Largo Hospital Pioneer Celebrates 101 Years
As a boy Dr. Alan Snider wanted to build a hospital, today his dream flourishes in Largo.
The founder and former owner of what is now known as Largo Medical Center on Indian Rocks Road turns 101 on June 30. The vision to build a hospital began in rural Canada.
As an eight-year-old child in rural Ontario, Snider was very sick. Doctors found the source of his problem, a stone in his bladder the size of a "hen's egg," Snider said.
"While I was in the hospital, I decided I must have my own hospital," Snider said.
Making Snider's dream come true started with earning money as a country schoolteacher so he could go to medical school. Snider studied osteopathic medicine in Philadelphia followed by a four-year surgical residence in Boston.
Snider honed his medical skills at a hospital in York Harbor, Maine. He continued his education through weekly trips to Boston (about 130 miles round trip) to observe the latest surgery techniques.
In the mid 1950s Snider felt prepared to start his own hospital. Snider searched the country to determine where he should start his hospital. He picked Florida and spent a week working at a St. Petersburg hospital to get a feel for the Tampa Bay area.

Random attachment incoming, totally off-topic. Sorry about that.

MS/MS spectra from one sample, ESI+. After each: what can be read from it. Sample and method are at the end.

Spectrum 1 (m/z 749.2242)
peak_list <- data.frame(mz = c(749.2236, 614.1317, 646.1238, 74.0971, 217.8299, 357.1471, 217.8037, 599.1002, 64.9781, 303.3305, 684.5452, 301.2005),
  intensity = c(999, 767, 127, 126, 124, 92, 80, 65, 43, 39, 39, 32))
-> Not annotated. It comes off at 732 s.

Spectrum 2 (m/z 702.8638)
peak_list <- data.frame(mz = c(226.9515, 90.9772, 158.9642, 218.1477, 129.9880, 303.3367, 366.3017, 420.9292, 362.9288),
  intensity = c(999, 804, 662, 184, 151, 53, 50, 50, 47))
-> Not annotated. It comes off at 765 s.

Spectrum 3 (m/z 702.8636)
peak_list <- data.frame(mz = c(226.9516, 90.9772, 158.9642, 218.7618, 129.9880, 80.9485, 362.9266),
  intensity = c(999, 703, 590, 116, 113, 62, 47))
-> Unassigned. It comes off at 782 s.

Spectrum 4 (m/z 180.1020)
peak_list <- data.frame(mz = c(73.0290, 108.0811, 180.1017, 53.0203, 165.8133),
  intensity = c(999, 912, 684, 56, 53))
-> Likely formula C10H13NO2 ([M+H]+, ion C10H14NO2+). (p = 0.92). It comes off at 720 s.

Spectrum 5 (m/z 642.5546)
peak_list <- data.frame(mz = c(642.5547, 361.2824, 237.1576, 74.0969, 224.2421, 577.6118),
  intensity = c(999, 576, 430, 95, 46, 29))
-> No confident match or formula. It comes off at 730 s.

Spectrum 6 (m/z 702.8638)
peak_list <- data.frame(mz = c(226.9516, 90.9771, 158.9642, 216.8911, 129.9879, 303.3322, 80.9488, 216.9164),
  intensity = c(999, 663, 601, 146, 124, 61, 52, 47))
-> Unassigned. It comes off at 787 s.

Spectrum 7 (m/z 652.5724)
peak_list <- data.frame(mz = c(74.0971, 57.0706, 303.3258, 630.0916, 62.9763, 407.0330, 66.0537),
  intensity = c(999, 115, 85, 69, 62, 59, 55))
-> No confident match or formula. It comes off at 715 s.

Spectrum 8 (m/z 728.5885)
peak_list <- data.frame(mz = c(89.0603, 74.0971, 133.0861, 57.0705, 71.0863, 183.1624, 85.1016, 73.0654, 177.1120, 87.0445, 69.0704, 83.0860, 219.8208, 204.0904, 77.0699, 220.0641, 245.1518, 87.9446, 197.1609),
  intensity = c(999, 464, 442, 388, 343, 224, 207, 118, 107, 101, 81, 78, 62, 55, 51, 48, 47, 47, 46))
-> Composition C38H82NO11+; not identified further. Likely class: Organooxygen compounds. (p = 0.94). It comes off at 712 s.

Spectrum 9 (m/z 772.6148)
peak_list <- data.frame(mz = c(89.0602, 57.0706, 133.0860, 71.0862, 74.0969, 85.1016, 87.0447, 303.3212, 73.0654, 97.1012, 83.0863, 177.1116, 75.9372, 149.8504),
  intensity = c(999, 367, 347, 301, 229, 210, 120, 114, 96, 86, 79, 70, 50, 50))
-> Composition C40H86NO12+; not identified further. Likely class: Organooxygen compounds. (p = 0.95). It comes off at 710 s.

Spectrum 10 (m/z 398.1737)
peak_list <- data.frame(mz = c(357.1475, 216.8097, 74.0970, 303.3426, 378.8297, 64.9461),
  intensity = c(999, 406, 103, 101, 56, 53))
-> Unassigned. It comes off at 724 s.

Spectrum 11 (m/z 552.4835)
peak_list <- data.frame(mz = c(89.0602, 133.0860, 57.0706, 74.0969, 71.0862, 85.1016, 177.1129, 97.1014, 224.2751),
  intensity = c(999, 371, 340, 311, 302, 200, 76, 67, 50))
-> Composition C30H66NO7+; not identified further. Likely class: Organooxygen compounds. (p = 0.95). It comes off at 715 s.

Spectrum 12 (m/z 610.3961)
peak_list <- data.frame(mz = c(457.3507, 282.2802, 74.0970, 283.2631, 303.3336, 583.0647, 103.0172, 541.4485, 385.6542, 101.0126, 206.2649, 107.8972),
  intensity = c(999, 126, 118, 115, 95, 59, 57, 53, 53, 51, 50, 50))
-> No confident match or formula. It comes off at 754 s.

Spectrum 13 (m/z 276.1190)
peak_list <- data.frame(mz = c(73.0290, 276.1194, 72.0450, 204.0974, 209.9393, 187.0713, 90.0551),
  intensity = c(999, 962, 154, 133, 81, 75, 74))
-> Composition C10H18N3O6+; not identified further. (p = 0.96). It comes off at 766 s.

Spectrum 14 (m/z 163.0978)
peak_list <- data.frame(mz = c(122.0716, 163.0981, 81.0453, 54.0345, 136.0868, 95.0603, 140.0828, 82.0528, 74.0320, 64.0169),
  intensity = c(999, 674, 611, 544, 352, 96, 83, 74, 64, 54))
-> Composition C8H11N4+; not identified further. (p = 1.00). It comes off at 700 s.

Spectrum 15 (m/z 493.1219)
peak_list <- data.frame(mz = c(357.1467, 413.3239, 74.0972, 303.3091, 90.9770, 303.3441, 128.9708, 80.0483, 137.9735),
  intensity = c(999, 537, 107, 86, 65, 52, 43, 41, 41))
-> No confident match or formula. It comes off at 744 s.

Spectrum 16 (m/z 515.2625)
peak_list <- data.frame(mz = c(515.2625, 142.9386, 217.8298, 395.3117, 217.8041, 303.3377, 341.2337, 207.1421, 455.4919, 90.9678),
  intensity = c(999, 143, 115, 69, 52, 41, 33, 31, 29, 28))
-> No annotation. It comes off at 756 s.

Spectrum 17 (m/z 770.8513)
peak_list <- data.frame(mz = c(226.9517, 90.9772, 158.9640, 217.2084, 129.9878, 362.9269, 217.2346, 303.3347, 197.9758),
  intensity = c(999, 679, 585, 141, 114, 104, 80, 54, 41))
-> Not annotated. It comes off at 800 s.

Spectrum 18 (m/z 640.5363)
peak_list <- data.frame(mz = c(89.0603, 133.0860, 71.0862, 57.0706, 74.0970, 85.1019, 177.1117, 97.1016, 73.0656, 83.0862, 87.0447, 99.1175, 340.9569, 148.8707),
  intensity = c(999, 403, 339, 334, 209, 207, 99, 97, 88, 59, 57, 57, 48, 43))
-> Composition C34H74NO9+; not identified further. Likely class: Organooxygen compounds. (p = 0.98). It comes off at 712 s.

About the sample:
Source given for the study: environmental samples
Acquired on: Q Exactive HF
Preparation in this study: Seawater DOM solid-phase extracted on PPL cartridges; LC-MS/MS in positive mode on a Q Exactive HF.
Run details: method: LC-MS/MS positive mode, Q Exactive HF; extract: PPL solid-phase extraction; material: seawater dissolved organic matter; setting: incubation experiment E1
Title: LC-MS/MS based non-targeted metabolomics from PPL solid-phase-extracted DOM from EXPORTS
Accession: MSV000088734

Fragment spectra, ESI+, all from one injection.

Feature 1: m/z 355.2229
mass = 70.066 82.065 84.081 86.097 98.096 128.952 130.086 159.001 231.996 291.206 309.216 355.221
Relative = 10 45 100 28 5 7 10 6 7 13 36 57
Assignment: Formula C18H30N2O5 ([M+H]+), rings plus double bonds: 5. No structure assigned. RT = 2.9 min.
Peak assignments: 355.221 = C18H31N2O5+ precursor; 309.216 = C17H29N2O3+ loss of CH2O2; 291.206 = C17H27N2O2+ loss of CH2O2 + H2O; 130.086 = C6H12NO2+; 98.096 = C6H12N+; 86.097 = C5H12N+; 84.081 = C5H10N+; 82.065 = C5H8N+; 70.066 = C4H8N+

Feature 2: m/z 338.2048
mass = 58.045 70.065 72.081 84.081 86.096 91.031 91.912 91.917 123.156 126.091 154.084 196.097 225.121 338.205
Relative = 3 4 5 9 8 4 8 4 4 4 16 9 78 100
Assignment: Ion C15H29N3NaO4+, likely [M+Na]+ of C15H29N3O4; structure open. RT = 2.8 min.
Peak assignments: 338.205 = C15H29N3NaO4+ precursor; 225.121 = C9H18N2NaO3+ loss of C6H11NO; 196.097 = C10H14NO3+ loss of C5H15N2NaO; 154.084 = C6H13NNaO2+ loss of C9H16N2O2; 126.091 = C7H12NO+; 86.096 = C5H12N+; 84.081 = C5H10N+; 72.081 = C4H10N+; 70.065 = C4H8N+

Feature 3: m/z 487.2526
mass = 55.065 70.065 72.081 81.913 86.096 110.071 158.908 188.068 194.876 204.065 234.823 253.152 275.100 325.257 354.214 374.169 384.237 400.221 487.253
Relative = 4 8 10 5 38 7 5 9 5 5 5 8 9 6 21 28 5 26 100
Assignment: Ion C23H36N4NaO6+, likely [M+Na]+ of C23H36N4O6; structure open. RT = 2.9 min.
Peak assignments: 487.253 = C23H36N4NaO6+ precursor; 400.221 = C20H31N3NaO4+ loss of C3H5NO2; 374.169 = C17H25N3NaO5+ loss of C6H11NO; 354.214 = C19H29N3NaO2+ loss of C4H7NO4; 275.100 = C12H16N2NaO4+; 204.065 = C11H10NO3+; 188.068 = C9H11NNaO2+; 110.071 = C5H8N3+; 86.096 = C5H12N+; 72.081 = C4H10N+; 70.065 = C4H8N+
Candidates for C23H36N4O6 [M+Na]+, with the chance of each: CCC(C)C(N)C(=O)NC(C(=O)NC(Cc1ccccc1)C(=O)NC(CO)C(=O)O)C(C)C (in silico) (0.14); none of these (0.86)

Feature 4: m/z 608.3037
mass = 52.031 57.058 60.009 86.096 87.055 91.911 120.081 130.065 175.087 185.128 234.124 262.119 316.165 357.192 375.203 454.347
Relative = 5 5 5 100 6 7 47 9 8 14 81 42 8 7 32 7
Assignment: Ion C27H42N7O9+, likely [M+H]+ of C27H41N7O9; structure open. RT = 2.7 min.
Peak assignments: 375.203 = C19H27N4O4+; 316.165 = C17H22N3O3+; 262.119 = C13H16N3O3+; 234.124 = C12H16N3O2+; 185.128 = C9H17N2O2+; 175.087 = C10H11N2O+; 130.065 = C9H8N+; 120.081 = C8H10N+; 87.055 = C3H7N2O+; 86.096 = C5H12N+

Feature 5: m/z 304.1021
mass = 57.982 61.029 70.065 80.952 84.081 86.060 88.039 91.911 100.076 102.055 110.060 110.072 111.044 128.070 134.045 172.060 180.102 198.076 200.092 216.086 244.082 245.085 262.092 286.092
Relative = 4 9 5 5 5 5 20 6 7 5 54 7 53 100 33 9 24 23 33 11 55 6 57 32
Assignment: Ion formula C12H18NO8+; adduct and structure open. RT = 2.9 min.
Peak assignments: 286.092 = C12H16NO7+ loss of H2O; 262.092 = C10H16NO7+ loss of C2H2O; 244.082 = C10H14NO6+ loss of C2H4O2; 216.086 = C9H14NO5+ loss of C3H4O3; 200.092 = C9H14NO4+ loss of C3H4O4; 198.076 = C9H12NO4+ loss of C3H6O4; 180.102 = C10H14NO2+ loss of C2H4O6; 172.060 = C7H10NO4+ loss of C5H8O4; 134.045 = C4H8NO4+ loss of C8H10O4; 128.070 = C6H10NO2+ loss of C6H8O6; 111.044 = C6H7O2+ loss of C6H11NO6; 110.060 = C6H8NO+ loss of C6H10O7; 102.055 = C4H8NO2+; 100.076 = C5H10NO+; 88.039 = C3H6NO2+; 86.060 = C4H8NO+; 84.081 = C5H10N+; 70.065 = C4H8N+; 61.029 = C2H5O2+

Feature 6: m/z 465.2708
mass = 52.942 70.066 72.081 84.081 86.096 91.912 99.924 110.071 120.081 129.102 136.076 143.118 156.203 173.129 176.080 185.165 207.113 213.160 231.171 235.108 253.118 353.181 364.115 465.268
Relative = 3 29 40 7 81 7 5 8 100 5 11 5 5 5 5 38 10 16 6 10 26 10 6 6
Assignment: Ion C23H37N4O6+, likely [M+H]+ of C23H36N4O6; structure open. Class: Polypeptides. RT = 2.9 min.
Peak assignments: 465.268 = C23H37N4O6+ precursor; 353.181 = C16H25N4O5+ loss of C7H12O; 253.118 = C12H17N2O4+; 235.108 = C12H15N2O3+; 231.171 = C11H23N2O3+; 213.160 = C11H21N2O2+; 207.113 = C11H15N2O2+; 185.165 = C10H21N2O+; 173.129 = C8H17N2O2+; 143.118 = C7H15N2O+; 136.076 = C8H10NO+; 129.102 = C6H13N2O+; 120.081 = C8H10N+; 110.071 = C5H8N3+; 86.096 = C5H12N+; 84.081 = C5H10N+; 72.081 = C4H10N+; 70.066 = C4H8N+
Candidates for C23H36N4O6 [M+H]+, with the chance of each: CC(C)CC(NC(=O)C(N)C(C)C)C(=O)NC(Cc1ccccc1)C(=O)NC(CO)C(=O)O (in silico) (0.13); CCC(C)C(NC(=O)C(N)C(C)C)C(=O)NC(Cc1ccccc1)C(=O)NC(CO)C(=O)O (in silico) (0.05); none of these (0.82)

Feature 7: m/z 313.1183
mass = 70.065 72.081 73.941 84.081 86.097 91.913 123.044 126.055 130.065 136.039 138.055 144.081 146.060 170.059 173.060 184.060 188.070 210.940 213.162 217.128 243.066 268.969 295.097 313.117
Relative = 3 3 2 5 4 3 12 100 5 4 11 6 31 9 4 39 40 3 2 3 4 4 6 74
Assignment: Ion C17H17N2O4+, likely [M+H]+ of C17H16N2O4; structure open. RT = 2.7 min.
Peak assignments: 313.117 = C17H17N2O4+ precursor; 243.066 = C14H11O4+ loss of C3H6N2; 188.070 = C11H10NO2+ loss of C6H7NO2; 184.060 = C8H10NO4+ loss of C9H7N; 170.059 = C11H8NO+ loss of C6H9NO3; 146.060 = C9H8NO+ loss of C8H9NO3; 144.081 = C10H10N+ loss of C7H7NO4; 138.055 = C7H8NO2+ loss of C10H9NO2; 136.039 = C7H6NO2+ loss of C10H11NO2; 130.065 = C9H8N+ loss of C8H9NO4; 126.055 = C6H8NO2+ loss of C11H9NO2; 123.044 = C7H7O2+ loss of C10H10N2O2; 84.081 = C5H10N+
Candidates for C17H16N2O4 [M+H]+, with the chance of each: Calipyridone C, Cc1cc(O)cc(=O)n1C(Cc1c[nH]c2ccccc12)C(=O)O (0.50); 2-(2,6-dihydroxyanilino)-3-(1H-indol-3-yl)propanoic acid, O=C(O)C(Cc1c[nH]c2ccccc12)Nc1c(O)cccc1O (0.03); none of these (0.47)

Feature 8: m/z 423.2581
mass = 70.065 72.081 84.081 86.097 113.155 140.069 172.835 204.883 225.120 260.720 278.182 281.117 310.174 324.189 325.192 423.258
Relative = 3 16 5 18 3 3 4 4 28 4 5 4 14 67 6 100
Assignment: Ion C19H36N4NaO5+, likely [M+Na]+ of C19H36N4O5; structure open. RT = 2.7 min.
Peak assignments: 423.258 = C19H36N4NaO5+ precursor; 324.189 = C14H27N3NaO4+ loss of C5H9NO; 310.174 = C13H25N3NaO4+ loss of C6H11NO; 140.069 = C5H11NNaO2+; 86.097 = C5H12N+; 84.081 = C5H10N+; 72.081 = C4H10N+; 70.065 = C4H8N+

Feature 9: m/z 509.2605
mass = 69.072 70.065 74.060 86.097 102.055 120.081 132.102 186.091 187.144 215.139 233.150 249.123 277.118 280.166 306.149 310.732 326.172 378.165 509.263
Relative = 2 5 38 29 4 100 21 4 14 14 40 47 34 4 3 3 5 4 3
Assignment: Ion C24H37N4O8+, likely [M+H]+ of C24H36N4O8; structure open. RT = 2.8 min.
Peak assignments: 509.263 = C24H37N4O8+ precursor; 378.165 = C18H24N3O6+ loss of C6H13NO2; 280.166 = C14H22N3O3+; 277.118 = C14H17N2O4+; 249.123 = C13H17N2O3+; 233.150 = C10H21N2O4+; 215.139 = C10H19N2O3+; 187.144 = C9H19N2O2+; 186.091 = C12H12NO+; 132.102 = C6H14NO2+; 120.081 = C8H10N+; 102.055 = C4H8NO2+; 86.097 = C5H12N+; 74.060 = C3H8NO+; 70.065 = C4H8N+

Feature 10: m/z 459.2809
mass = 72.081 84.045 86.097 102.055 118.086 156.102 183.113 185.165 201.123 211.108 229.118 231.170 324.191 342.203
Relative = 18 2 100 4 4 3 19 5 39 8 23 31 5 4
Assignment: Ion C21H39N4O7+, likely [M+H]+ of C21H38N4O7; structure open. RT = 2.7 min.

"I learned about a little town along the coast named Largo. I looked it over and fell in love with it. I packed up my wife, five kids and her parents and moved to town," Snider said.
In January 1957 Snider bought the 14-bed nursing home, which would become the 24-bed Sun Coast Hospital. The medical facility offered surgery, acute care, obstetrics and other routine hospital services.
Snider was the only surgeon at the hospital on Indian Rocks Road for ten years. The hospital grew to a full-service 200-bed acute care medical and surgical teaching hospital. Snider sold the Sun Coast Hospital in 2008.
Snider is very excited about his upcoming birthday and credits his 101 years on several factors.
"I did not develop bad habits. No smoking, rarely drinking. I did a fair amount of exercise. I would walk to work," Snider said. "Turning 101 feels great. I want to keep going for a while. I am making every effort to do just that by walking and not smoking is a big thing."